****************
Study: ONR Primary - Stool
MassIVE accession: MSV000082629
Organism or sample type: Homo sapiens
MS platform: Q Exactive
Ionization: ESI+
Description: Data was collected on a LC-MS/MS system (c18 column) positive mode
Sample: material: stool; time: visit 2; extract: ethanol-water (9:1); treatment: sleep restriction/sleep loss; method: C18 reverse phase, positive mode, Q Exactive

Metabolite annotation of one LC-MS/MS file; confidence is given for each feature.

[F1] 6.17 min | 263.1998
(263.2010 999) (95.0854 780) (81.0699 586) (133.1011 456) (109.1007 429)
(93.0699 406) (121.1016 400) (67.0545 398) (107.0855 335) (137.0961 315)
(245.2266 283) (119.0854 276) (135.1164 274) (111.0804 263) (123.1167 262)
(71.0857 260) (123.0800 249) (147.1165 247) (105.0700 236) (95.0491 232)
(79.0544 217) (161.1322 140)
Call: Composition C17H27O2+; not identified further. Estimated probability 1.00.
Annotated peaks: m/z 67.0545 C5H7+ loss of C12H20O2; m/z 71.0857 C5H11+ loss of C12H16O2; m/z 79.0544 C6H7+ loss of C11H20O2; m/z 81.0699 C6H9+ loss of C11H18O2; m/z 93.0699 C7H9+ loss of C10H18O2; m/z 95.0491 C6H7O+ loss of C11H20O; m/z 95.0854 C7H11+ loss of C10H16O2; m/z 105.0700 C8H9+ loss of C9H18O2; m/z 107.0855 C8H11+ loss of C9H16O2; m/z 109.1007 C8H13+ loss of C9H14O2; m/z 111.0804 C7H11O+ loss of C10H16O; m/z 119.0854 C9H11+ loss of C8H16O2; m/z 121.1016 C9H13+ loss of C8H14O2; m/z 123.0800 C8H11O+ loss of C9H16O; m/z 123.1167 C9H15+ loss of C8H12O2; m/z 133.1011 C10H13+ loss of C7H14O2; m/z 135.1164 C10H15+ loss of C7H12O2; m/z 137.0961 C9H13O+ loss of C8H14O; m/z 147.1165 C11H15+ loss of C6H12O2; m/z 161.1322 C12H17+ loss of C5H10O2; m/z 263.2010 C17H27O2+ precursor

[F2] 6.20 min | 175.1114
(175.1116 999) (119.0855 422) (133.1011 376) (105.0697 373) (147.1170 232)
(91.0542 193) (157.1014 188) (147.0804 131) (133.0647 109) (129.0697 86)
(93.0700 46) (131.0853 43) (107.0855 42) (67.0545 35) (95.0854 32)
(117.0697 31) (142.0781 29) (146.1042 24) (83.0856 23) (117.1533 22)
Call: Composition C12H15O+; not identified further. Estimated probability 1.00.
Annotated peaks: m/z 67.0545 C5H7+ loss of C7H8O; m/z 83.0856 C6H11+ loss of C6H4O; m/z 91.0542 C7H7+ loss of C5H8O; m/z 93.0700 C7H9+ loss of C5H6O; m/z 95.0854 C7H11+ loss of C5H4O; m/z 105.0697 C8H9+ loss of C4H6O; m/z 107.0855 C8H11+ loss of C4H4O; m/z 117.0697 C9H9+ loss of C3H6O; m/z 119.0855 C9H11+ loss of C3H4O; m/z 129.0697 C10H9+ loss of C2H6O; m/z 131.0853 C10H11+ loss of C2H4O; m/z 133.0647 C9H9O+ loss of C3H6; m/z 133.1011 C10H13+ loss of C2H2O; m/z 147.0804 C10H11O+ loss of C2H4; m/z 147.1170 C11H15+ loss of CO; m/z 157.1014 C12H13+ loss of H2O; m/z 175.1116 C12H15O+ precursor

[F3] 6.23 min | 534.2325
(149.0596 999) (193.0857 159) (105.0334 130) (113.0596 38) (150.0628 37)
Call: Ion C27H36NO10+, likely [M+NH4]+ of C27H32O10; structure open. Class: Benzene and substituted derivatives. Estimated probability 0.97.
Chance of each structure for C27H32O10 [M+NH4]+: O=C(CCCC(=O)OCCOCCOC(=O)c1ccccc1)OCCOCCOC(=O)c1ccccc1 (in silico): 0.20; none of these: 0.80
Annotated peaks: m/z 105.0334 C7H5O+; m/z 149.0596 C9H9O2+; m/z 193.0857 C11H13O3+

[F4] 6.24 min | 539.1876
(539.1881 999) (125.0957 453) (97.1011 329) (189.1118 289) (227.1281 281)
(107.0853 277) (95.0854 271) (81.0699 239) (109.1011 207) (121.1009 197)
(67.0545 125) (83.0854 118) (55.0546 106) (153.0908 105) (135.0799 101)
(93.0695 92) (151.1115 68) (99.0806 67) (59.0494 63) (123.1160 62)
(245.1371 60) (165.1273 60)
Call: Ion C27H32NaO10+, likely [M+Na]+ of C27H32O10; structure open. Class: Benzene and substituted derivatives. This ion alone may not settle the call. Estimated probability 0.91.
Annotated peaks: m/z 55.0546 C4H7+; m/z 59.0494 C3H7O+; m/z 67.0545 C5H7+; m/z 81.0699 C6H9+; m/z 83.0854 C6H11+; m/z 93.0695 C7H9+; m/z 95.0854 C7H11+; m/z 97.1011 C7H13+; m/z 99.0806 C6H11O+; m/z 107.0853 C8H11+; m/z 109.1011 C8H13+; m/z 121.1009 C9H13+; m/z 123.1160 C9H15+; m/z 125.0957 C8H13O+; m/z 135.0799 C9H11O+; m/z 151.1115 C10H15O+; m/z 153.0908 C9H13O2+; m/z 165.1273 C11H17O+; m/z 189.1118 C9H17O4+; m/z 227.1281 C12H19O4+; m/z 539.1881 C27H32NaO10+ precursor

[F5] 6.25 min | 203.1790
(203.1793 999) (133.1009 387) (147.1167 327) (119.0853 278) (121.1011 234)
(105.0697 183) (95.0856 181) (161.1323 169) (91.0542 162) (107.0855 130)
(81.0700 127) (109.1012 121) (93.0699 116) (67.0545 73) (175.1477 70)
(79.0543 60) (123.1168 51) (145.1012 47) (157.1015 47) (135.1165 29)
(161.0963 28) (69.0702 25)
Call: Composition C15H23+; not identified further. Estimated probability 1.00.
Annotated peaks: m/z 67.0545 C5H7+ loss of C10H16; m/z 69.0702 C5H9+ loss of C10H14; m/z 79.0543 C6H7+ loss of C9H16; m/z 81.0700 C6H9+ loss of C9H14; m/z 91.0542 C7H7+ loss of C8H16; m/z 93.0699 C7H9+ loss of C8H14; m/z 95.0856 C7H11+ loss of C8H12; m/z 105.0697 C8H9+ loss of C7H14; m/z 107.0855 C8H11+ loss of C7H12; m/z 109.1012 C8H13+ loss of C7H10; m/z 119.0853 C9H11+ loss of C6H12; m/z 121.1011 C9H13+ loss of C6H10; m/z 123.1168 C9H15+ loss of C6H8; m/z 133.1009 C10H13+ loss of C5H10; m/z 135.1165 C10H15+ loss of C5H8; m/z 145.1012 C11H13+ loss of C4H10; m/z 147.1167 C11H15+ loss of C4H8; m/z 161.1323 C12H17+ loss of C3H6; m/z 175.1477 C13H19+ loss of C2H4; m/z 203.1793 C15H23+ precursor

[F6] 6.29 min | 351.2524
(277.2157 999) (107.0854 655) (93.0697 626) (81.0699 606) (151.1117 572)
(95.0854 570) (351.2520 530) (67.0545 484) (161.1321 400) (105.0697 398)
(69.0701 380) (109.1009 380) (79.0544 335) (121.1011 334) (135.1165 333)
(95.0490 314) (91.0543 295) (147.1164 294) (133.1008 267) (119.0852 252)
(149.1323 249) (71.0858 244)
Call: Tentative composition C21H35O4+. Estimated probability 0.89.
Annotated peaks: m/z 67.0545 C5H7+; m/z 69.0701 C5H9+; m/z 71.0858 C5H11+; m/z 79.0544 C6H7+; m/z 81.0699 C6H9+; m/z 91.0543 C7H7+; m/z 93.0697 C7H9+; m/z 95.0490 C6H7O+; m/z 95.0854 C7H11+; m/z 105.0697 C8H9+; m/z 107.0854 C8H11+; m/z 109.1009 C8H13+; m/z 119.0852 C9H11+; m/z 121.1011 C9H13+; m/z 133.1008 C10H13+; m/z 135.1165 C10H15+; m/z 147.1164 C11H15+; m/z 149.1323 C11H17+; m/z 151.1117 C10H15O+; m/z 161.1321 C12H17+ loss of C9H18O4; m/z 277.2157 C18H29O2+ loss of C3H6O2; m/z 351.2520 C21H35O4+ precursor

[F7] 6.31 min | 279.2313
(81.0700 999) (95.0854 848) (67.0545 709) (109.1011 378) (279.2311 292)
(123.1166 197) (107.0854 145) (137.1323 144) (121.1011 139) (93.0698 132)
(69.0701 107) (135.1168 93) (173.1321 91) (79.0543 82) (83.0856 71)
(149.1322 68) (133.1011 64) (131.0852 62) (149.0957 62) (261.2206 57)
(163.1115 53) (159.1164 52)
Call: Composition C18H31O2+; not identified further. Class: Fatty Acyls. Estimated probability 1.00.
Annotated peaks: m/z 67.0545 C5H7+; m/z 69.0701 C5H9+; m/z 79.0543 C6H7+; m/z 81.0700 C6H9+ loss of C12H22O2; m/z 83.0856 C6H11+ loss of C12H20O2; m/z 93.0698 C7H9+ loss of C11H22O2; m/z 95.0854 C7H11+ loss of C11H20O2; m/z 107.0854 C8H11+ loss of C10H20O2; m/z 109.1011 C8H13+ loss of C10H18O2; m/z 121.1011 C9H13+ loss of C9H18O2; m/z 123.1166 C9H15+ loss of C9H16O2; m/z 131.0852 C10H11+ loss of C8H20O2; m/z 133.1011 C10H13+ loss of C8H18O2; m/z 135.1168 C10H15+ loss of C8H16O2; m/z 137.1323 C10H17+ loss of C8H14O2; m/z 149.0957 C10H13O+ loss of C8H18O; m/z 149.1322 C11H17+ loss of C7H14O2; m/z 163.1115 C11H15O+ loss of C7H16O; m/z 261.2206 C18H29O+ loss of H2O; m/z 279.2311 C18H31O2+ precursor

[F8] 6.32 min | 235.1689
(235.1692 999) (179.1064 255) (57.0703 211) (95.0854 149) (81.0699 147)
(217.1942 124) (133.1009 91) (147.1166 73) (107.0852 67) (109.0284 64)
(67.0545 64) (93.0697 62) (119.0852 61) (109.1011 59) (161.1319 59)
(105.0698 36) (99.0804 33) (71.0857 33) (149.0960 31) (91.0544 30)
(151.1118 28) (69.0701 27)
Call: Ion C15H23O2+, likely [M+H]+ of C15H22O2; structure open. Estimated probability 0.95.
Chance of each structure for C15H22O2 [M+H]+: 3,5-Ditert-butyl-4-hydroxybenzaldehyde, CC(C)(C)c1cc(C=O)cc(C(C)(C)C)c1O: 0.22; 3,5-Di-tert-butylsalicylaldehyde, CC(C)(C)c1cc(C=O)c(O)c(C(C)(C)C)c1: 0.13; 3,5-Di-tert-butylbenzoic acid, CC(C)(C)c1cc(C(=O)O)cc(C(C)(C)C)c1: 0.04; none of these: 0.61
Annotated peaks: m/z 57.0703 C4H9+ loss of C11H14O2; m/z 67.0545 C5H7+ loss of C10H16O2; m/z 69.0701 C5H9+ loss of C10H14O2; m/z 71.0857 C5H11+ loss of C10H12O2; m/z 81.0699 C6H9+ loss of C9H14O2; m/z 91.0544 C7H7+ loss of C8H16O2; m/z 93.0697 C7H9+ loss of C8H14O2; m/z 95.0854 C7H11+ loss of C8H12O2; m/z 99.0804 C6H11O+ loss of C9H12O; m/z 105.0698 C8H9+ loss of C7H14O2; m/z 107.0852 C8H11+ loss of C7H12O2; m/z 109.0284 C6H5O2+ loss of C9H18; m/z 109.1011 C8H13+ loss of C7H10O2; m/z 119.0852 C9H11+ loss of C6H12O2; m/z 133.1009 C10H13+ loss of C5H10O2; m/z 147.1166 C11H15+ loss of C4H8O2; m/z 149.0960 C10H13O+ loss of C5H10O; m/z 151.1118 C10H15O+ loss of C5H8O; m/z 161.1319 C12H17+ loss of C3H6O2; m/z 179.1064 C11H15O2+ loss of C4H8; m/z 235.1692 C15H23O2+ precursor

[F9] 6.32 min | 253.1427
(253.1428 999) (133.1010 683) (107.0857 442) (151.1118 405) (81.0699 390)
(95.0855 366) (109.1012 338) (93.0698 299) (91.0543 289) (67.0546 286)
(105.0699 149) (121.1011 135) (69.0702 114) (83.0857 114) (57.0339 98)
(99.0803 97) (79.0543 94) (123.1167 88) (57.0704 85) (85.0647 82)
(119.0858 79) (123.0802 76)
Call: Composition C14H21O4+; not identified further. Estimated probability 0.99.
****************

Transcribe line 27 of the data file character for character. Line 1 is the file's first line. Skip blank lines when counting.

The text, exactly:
Chance of each structure for C27H32O10 [M+NH4]+: O=C(CCCC(=O)OCCOCCOC(=O)c1ccccc1)OCCOCCOC(=O)c1ccccc1 (in silico): 0.20; none of these: 0.80